The Question That Changed My Life

This story was sent to me in an email, which I then sent as an email, but I thought it was worth posting here as well.

-by David Ryser.

A number of years ago, I had the privilege of teaching at a school of
ministry. My students were hungry for God, and I was constantly
searching for ways to challenge them to fall more in love with Jesus and
to become voices for revival in the Church. I came across a quote
attributed most often to Rev. Sam Pascoe. It is a short version of the
history of Christianity, and it goes like this:

Christianity started in Palestine as a fellowship; it moved to Greece
and became a philosophy; it moved to Italy and became an institution; it
moved to Europe and became a culture; it came to America and became an enterprise.

Some of the students were only 18 or 19 years old–barely out of
diapers–and I wanted them to understand and appreciate the import of
the last line, so I clarified it by adding, “An enterprise. That’s a
business.” After a few moments Martha, the youngest student in the
class, raised her hand. I could not imagine what her question might be.
I thought the little vignette was self-explanatory, and that I had
performed it brilliantly. Nevertheless, I acknowledged Martha’s raised
hand, “Yes, Martha.” She asked such a simple question, “A business? But
isn’t it supposed to be a body?” I could not envision where this line of
questioning was going, and the only response I could think of was,
“Yes.” She continued, “But when a body becomes a business, isn’t that a

The room went dead silent. For several seconds no one moved or spoke. We
were stunned, afraid to make a sound because the presence of God had
flooded into the room, and we knew we were on holy ground. All I could
think in those sacred moments was, “Wow, I wish I’d thought of that.” I
didn’t dare express that thought aloud. God had taken over the class.

Martha’s question changed my life. For six months, I thought about her
question at least once every day. “When a body becomes a business, isn’t
that a prostitute?” There is only one answer to her question. The answer
is “Yes.” The American Church, tragically, is heavily populated by
people who do not love God. How can we love Him? We don’t even know Him;
and I mean really know Him.

… I stand by my statement that most American Christians do not know
God–much less love Him. The root of this condition originates in how we
came to God. Most of us came to Him because of what we were told He
would do for us. We were promised that He would bless us in life and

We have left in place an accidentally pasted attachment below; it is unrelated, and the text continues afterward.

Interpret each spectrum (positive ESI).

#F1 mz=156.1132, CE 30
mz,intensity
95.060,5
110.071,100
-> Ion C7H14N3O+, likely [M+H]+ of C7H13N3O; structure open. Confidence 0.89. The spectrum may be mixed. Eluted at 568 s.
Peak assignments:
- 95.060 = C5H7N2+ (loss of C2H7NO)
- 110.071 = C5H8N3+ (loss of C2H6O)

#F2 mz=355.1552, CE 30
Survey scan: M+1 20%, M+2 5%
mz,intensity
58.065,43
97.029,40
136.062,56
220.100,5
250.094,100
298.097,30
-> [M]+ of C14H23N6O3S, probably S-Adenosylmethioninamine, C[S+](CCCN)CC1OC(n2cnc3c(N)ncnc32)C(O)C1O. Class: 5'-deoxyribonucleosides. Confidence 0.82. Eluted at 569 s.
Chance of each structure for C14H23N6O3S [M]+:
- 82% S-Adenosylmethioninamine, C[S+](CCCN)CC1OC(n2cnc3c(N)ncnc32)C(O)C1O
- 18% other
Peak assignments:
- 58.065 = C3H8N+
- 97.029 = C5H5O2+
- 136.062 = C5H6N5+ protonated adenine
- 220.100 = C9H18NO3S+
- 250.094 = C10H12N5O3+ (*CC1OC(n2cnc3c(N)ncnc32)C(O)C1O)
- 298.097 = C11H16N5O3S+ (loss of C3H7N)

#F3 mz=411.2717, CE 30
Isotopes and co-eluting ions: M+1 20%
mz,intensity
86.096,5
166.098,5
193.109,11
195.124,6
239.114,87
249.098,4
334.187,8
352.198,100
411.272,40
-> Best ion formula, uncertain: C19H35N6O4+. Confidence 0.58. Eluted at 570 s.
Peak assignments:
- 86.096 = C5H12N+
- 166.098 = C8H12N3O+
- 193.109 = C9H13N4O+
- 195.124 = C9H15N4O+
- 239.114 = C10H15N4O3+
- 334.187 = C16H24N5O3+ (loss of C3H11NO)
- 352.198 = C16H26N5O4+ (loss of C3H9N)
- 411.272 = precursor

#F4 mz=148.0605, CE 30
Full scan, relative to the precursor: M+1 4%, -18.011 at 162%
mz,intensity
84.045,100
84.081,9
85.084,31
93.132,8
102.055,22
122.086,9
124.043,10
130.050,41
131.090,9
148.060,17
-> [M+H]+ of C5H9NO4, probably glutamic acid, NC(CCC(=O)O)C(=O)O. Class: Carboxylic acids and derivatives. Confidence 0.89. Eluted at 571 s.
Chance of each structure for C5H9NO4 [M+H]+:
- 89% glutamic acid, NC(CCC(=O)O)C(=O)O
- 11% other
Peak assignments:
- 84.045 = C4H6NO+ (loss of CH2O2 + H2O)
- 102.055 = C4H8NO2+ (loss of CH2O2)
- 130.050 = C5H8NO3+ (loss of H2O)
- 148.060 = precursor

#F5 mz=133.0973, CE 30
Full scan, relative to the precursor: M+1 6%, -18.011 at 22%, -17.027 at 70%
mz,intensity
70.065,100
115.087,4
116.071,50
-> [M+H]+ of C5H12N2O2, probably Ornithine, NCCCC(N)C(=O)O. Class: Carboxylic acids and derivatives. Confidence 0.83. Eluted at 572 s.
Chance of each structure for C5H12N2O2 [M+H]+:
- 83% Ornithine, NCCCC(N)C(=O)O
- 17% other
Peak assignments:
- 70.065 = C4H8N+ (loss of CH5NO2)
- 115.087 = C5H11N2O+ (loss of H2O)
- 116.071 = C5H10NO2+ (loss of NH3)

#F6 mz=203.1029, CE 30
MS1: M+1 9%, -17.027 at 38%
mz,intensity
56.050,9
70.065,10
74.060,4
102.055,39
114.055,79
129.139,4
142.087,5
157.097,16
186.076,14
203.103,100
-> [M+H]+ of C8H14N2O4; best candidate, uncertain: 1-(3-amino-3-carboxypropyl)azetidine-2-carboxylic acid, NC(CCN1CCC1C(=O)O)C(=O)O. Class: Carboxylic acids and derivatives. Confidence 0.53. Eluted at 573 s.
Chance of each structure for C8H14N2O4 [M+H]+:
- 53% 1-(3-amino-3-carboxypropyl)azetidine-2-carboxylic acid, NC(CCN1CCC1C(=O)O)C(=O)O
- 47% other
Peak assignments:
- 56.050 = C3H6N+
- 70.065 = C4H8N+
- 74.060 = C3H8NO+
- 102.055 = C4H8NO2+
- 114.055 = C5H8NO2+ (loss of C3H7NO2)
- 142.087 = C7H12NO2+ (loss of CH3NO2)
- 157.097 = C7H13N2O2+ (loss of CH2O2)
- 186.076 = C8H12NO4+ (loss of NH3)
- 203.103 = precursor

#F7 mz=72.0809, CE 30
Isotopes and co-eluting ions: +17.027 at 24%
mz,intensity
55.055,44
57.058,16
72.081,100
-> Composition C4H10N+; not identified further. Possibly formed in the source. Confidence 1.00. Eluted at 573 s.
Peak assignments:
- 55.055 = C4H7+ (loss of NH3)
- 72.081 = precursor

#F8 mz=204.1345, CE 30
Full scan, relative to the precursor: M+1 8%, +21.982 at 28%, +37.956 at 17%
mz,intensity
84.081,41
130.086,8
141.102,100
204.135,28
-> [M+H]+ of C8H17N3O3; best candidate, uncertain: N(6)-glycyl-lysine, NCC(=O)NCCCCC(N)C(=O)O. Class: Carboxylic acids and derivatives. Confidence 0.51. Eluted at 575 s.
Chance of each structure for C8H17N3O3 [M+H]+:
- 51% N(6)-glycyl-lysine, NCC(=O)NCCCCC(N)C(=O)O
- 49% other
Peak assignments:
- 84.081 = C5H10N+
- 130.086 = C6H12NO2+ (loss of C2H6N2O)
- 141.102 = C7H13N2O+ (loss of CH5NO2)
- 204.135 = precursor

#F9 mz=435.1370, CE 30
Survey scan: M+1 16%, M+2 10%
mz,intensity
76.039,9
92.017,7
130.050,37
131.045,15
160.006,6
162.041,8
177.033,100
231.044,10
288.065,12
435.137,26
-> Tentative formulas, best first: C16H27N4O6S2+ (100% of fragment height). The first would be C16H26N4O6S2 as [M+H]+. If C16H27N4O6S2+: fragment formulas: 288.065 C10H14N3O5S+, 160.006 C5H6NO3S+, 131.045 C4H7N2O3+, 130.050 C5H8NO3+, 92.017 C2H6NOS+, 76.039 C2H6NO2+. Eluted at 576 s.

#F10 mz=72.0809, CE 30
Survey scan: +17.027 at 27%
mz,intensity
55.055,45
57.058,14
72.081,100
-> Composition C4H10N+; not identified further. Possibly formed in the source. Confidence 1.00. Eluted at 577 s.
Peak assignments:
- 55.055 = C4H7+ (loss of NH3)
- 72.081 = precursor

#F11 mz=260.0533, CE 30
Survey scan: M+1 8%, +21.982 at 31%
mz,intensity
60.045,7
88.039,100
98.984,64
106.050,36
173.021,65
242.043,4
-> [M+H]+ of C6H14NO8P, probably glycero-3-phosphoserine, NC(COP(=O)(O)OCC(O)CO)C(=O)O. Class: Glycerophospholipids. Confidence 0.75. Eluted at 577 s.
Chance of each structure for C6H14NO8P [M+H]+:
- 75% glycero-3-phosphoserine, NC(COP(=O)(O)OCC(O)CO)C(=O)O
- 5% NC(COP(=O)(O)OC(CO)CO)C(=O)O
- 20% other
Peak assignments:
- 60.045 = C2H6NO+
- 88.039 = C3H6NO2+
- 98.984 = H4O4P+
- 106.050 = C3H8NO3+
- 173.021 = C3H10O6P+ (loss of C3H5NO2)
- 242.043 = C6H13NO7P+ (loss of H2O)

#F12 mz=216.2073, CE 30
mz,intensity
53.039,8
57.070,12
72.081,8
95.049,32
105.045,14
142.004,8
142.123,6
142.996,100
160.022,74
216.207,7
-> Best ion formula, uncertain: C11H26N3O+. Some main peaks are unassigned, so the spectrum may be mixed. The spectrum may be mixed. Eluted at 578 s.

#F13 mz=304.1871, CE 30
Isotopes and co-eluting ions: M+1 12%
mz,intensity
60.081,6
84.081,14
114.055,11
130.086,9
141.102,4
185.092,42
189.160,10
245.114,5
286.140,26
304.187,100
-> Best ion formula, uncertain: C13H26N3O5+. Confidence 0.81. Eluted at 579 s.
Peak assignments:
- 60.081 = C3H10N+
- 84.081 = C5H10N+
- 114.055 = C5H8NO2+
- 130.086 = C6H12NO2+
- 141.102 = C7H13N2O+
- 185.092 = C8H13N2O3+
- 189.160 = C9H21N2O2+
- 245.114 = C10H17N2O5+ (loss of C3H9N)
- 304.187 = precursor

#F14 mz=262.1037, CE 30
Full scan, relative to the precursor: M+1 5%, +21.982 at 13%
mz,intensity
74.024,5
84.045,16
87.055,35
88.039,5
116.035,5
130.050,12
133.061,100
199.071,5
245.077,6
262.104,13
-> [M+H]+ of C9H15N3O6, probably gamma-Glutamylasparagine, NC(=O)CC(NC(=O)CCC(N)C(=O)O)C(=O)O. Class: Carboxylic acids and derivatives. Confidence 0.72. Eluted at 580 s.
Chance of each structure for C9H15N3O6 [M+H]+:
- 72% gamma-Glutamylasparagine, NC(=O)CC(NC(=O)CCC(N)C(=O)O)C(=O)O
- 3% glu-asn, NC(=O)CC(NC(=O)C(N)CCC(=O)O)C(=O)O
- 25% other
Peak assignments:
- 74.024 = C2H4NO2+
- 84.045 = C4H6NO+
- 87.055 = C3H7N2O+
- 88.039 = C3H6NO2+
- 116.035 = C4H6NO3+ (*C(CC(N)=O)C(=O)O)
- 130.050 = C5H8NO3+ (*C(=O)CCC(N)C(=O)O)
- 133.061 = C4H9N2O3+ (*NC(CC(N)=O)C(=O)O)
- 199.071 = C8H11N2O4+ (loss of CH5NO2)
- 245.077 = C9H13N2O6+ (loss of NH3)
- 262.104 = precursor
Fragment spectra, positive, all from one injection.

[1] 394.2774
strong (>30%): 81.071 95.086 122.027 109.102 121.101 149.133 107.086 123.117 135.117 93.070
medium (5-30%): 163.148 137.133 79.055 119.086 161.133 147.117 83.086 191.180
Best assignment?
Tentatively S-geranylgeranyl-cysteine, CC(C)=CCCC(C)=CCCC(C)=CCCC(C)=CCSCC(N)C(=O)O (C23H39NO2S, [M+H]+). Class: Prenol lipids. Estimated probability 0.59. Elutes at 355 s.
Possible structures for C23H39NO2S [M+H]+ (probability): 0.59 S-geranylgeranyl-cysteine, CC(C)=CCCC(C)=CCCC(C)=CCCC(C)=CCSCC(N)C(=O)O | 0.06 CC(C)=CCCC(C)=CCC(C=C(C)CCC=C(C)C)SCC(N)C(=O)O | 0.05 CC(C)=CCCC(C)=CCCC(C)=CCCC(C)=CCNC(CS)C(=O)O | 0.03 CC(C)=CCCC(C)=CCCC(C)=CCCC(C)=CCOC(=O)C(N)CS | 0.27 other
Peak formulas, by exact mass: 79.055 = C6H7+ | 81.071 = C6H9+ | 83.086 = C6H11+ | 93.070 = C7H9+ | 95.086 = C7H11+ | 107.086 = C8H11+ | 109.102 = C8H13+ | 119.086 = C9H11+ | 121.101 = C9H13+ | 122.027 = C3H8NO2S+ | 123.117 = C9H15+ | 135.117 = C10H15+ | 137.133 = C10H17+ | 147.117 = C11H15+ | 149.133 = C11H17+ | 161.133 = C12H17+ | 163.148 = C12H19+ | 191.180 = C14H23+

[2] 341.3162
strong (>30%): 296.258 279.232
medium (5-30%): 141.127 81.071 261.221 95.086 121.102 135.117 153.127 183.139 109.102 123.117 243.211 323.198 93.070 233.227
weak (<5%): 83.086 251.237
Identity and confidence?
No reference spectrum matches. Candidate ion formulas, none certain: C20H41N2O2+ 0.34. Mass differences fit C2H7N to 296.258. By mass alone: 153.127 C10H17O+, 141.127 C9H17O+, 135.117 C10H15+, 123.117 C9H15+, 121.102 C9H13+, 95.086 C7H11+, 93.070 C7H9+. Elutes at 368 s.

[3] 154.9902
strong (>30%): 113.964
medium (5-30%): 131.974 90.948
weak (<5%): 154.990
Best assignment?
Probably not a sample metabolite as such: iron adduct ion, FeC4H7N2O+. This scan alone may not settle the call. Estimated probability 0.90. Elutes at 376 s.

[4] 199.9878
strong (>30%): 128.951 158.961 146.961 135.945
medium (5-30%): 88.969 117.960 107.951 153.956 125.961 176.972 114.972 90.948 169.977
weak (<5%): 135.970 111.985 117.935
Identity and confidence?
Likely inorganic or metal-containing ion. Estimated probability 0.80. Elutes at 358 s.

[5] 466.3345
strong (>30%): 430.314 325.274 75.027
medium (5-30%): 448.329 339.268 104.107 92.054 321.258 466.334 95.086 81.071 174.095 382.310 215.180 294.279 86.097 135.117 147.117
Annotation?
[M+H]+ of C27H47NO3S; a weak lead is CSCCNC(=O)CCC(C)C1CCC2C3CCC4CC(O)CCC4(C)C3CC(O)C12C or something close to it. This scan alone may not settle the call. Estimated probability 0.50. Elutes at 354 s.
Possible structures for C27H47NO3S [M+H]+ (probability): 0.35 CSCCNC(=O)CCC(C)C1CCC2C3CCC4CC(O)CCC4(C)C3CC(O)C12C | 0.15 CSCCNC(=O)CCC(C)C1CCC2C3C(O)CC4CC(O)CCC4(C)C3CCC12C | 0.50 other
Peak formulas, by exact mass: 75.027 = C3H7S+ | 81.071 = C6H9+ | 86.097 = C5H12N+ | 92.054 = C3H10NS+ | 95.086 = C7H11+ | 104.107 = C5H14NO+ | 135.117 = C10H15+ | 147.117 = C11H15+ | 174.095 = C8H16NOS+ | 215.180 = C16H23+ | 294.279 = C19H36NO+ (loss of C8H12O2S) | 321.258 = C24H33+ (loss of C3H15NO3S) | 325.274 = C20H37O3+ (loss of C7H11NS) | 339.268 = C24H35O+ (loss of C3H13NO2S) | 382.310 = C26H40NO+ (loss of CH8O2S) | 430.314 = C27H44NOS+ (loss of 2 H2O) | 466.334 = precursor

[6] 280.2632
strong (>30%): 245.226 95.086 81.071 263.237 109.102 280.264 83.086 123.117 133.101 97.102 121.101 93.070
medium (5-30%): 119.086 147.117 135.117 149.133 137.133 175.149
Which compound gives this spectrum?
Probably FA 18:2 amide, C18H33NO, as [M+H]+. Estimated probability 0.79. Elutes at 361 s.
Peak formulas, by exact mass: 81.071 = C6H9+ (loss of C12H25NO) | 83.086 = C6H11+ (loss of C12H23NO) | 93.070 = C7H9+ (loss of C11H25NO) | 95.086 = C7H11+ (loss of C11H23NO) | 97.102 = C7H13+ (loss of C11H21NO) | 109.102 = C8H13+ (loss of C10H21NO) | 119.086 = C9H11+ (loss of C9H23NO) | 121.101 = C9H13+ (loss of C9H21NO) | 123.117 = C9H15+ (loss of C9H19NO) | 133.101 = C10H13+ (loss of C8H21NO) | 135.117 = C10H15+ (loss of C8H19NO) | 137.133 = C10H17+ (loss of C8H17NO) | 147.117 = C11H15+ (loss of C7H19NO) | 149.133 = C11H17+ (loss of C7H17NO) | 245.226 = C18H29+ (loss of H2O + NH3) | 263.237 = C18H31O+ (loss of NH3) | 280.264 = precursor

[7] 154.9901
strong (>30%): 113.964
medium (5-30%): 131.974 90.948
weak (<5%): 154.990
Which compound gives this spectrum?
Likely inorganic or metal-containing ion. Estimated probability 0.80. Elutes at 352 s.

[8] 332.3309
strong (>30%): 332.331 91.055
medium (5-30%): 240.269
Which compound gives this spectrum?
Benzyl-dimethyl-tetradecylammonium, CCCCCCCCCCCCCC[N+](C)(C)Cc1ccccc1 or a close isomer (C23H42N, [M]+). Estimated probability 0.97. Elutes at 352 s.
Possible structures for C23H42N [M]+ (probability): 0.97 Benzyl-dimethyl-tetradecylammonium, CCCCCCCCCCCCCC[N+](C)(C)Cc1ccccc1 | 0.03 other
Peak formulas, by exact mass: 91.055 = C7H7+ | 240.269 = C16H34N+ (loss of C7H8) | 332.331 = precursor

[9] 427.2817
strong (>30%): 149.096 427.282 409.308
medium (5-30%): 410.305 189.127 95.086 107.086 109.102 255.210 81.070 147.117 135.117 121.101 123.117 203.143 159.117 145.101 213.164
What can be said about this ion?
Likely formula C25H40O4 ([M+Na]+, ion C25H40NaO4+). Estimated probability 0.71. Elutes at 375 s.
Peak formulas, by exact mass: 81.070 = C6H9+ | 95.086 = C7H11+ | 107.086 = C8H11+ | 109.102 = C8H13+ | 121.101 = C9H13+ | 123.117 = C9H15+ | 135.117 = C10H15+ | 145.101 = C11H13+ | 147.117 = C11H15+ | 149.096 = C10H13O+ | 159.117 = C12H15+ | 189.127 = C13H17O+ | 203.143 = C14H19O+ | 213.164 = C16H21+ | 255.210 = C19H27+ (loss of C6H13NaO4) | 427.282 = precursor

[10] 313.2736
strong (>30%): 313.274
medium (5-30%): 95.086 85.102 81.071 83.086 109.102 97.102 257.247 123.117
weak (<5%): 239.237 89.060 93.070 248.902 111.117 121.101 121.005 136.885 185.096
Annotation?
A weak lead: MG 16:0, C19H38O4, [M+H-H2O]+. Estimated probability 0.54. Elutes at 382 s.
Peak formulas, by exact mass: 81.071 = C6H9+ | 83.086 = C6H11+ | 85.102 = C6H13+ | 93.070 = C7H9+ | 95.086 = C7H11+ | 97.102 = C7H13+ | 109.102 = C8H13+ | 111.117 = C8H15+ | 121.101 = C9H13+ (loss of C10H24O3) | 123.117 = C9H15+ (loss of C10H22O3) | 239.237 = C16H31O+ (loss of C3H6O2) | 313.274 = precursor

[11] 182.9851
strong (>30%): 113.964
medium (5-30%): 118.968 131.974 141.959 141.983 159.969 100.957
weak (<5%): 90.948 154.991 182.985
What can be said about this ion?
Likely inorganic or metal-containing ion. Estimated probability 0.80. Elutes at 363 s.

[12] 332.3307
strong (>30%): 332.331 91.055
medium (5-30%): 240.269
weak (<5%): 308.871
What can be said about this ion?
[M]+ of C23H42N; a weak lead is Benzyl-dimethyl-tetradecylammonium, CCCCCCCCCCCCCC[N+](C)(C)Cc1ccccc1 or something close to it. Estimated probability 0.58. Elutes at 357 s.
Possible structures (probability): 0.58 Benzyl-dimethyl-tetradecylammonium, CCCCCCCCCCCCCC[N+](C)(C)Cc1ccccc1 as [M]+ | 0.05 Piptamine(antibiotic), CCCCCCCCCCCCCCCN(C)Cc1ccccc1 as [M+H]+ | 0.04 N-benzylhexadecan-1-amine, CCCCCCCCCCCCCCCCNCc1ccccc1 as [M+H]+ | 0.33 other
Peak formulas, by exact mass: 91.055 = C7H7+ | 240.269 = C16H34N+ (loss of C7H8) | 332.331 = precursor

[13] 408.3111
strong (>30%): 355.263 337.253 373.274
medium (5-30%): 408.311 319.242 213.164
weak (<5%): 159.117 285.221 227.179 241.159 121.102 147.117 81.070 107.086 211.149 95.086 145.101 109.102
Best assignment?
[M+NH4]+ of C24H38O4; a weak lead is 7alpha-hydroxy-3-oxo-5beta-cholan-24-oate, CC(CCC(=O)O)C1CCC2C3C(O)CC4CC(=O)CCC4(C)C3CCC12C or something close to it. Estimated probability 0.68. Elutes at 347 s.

take us to heaven after death. We married Him for His money, and we
don’t care if He lives or dies as long as we can get His stuff. We have
made the Kingdom of God into a business, merchandising His anointing.
This should not be. We are commanded to love God, and are called to be
the Bride of Christ–that’s pretty intimate stuff. We are supposed to be
His lovers. How can we love someone we don’t even know? And even if we
do know someone, is that a guarantee that we truly love them? Are we
lovers or prostitutes?

I was pondering Martha’s question again one day, and considered the
question, “What’s the difference between a lover and a prostitute?”  I
realized that both do many of the same things, but a lover does what she
does because she loves. A prostitute pretends to love, but only as long
as you pay. Then I asked the question, “What would happen if God stopped
paying me?”

For the next several months, I allowed God to search me to uncover my
motives for loving and serving Him. Was I really a true lover of God?
What would happen if He stopped blessing me? What if He never did
another thing for me? Would I still love Him? Please understand, I
believe in the promises and blessings of God. The issue here is not
whether God blesses His children; the issue is the condition of my
heart. Why do I serve Him? Are His blessings in my life the gifts of a
loving Father, or are they a wage that I have earned or a bribe/payment
to love Him? Do I love God without any conditions? It took several
months to work through these questions. Even now I wonder if my desire
to love God is always matched by my attitude and behavior. I still catch
myself being disappointed with God and angry that He has not met some
perceived need in my life. I suspect this is something which is never
fully resolved, but I want more than anything else to be a true lover of

So what is it going to be? Which are we, lover or prostitute?

One thought on “The Question That Changed My Life

  1. Emily says:

    This story is so insightful, I love it! (It reminds me of the book of Job.) Its truth cuts like a sword and for someone who loves God, it cannot be ignored. Absolutely refreshing!!!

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